How to detect archive mode:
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sqlplus / as sysdba
SQL> archive log list
Database log mode No Archive Mode
Automatic archival Disabled
Archive destination USE_DB_RECOVERY_FILE_DEST
Oldest online log sequence 25
Current log sequence 27

SQL> show parameter recovery_file_dest
NAME TYPE VALUE
------------------------------------ ----------- ------------------------------
db_recovery_file_dest string /u01/app/oracle/flash_recovery
_area
db_recovery_file_dest_size big integer 3852M
How to enable / disable archive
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# first shutdown database
SQL> shutdown immediate
# then startup mount
SQL> startup mount
# alter database archive mode
SQL> alter database archivelog;
SQL> alter database open;
SQL> archive log list
Database log mode Archive Mode
Automatic archival Enabled
Archive destination /u02/app/oracle/oradata/orcl/arch
Oldest online log sequence 25
Next log sequence to archive 27
Current log sequence 27
# switch log file location
SQL> alter system switch logfile;
SQL> host
$ ls /u02/app/oracle/oradata/orcl/arch

# disable archive is almost same as enable
# just change this one:
SQL> alter database noarchivelog;

Undo logs

Undo tablespaces are special tablespaces used solely for storing undo information.
You cannot create any other segment types (for example, tables or indexes) in undo tablespaces. Each database contains zero or more undo tablespaces. In automatic undo management mode, each Oracle instance is assigned one (and only one) undo tablespace.
Undo data is managed within an undo tablespace using undo segments that are automatically created and maintained by Oracle.

And undo records are used to:

  • Roll back transactions when a ROLLBACK statement is issued
  • Recover the database
  • Provide read consistency
  • Analyze data as of an earlier point in time by using Oracle Flashback Query
  • Recover from logical corruptions using Oracle Flashback features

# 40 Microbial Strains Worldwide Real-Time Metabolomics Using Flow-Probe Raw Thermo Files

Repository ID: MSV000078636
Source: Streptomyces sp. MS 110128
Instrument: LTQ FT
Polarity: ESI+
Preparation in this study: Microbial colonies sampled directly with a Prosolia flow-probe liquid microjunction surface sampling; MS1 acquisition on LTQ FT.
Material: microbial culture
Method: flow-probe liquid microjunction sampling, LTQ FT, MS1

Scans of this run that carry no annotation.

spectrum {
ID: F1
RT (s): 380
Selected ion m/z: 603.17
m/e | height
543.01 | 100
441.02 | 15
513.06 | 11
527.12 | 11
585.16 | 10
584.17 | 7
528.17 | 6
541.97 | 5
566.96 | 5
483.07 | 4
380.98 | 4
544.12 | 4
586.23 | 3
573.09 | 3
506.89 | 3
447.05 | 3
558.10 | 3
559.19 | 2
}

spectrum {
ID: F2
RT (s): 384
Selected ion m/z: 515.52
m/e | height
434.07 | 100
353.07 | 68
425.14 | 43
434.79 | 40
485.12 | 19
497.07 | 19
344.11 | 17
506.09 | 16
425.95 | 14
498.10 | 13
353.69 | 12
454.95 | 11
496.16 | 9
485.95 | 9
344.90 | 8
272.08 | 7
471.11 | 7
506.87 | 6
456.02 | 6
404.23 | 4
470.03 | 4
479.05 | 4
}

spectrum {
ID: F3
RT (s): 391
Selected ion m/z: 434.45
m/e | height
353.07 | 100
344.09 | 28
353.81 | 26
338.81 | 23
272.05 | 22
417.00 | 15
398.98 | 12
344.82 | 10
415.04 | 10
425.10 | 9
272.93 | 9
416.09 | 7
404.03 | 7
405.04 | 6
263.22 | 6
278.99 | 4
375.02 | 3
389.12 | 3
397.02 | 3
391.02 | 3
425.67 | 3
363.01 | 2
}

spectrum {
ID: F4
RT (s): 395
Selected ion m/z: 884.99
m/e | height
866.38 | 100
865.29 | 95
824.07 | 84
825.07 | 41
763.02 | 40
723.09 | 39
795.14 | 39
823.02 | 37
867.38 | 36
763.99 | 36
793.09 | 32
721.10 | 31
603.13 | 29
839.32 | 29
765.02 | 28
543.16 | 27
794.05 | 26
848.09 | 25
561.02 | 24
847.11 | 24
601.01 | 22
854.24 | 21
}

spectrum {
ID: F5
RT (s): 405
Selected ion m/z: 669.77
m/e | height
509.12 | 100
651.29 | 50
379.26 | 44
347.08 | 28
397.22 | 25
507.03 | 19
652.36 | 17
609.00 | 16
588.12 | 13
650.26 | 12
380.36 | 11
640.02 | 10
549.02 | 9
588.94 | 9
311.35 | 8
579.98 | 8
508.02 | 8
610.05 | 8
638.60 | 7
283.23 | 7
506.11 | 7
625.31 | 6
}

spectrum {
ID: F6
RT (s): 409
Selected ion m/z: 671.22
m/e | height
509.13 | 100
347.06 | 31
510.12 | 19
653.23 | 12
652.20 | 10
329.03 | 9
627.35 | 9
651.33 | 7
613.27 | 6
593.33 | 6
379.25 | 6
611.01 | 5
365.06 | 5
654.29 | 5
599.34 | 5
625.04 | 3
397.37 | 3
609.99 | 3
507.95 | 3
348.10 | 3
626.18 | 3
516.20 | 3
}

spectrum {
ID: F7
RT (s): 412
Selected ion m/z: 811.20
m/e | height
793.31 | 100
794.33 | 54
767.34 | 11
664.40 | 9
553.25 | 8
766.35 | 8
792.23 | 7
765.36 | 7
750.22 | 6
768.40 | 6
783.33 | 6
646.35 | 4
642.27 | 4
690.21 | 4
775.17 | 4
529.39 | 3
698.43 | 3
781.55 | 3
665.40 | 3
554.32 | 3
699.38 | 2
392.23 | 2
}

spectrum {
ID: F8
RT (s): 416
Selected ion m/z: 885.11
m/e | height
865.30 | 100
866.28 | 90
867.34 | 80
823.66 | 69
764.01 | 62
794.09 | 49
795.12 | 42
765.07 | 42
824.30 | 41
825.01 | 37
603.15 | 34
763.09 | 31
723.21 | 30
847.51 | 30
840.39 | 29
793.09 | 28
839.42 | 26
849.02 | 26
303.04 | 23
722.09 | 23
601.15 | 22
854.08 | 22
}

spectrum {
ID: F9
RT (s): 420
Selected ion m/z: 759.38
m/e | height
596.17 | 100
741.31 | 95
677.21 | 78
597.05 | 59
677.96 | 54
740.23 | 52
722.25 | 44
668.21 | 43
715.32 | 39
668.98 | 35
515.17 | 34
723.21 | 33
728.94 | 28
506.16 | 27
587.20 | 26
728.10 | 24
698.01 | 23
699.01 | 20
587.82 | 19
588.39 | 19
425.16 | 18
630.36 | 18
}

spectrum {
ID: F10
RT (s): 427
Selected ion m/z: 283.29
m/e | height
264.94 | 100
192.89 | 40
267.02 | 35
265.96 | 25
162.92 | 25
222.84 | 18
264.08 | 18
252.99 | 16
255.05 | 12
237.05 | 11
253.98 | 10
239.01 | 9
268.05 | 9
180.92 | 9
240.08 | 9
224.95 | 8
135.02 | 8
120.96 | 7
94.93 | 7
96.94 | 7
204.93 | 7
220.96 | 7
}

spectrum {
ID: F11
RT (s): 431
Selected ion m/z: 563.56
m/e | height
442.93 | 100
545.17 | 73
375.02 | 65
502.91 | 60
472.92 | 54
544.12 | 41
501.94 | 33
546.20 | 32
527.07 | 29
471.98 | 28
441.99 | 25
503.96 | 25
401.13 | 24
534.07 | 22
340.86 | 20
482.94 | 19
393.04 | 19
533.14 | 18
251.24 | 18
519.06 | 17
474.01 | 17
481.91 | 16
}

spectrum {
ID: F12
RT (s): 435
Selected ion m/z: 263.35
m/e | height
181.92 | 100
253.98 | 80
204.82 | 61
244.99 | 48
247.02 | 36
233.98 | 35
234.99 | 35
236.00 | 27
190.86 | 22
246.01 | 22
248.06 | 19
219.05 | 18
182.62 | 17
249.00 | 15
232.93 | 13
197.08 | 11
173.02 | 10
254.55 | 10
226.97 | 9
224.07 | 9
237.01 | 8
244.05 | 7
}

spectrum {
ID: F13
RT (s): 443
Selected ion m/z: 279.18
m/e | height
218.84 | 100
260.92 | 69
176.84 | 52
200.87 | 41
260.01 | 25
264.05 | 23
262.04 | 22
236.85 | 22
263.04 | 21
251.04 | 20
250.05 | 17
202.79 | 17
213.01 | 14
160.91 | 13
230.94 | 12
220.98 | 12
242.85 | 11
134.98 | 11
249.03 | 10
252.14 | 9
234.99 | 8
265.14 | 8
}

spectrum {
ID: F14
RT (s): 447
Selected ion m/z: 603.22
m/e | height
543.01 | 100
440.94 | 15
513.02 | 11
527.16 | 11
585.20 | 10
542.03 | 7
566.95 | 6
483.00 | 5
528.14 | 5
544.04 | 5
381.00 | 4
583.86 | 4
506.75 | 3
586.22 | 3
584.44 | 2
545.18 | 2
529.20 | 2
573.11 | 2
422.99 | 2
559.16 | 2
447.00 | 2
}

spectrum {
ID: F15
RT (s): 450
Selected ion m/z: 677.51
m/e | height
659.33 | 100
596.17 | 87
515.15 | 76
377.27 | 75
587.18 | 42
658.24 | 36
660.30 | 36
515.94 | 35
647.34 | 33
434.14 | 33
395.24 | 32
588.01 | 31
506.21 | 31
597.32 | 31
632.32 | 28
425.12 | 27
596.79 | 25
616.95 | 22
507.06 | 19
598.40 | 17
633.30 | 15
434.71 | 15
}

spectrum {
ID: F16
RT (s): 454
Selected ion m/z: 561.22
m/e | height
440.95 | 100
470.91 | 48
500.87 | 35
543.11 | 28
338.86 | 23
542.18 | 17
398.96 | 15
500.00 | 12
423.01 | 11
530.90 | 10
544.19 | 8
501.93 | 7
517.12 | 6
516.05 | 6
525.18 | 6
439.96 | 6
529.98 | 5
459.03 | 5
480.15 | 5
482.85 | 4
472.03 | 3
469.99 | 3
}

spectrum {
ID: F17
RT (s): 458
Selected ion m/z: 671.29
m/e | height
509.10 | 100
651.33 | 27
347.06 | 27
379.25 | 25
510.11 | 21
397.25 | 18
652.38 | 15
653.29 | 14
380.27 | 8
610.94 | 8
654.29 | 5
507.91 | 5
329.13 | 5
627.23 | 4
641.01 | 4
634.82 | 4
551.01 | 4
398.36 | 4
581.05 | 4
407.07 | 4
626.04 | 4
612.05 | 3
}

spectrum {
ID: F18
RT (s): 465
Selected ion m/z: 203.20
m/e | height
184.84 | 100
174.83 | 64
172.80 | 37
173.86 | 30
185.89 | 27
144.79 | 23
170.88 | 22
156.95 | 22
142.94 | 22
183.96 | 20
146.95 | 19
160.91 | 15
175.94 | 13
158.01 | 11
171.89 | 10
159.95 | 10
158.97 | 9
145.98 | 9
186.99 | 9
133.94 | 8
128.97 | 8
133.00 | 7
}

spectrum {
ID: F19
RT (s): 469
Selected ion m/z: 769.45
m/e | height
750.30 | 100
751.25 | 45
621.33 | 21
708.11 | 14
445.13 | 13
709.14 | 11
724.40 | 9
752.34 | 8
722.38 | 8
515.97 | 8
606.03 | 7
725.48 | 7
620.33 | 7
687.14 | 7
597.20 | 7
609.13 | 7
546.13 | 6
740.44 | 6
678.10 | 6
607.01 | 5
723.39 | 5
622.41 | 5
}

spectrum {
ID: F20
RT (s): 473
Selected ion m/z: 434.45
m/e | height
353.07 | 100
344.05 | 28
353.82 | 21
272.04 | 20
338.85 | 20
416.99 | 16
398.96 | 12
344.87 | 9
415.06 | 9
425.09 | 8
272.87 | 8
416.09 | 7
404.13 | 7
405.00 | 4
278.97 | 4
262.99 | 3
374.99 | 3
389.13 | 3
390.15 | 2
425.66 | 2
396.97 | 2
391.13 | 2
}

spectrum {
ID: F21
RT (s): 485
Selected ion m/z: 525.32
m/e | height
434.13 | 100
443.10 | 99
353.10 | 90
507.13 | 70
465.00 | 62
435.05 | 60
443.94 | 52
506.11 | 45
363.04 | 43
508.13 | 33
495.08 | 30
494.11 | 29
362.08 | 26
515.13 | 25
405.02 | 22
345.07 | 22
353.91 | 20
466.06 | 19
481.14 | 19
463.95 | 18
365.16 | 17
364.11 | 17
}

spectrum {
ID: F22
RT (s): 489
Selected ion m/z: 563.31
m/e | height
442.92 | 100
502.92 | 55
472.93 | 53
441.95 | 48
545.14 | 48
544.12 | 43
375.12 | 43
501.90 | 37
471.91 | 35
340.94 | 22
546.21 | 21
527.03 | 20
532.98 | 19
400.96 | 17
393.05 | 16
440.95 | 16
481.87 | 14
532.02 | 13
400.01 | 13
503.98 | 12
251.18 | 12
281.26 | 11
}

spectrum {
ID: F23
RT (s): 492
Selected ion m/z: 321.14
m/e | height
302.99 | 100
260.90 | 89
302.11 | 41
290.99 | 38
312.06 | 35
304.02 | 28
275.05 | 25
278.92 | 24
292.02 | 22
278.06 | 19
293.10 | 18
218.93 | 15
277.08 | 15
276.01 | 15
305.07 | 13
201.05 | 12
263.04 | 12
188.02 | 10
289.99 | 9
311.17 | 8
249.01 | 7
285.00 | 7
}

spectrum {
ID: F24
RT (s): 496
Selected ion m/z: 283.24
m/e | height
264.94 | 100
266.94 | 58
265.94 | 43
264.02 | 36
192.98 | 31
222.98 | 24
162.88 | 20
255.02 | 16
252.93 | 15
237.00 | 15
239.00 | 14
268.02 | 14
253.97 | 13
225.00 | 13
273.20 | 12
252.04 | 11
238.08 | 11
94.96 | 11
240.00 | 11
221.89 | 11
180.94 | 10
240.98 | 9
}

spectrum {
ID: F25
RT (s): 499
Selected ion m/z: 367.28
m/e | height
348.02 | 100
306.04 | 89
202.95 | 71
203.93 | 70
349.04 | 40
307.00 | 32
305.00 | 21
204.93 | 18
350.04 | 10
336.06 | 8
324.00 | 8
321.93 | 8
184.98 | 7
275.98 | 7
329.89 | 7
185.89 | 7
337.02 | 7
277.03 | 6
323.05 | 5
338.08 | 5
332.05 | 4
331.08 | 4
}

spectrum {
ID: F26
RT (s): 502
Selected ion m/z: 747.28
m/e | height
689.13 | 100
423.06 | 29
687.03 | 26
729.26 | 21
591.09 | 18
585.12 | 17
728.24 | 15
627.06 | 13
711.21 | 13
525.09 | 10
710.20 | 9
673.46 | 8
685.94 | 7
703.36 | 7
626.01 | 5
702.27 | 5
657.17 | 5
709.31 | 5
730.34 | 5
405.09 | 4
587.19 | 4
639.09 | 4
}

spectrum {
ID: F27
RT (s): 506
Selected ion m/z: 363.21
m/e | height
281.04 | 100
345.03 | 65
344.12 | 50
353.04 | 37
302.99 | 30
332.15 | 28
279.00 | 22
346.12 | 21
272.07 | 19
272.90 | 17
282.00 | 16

but, It’s different with redo:

  • Record of how to undo a change.
  • Used for Rollback, read-consistency
  • Stored in Undo Segments
  • Protect against inconsistent reads in multiuser systems
How to detect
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/*
* V$TRANSACTION linked with V$SESSION will show current used undo blocks for ongoing transactions.
*/
SELECT a.sid, a.username, b.used_urec, b.used_ublk
FROM v$session a, v$transaction b
WHERE a.saddr = b.ses_addr
ORDER BY b.used_ublk DESC

/*
* V$SESSTAT provides another view, which uses the undo kind of view,
* but we must avoid getting lost in the maze of Oracle statistics and focusing on just one:
* Undo change vector size, which will accumulate the bytes of undo used during the session lifetime.
*/

SELECT a.sid, b.name, a.value
FROM v$sesstat a, v$statname b
WHERE a.statistic# = b.statistic#
AND a.statistic# = 176<– Which stands for undo change vector size
ORDER BY a.value DESC

Logs and Directories

How to detect log in sql statement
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-- Displays all redo log groups for the database and indicates which need to be archived.
SELECT GROUP#, THREAD#, SEQUENCE#, MEMBERS, ARCHIVED, STATUS FROM SYS.V$LOG;

-- Shows if the database is in ARCHIVELOG or NOARCHIVELOG mode
-- and if MANUAL (archiving mode) has been specified.
SELECT LOG_MODE FROM SYS.V$DATABASE;

-- Displays information about the state of the various archive processes for an instance.
SELECT * FROM SYS.V$ARCHIVE_PROCESSES;

-- Displays historical archived log information from the control file.
-- If you use a recovery catalog, the RC_ARCHIVED_LOG view contains similar information.
SELECT * FROM SYS.V$ARCHIVED_LOG;

-- Describes the current instance, all archive destinations,
-- and the current value, mode, and status of these destinations.
SELECT * FROM SYS.V$ARCHIVE_DEST;
How to list oracle directories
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-- list all directories in the database.
select owner, directory_name, directory_path from dba_directories;

-- list logfiles member
select member from v$logfile;

Resources:
http://psoug.org/index.htm
https://docs.oracle.com/cd/B28359_01/server.111/b28318/physical.htm
http://database.51cto.com/art/200910/158936.htm
https://docs.oracle.com/cd/B28359_01/server.111/b28318/logical.htm
http://www.jianshu.com/p/4d388f148737
https://oraclenz.wordpress.com/2008/06/22/differences-between-undo-and-redo/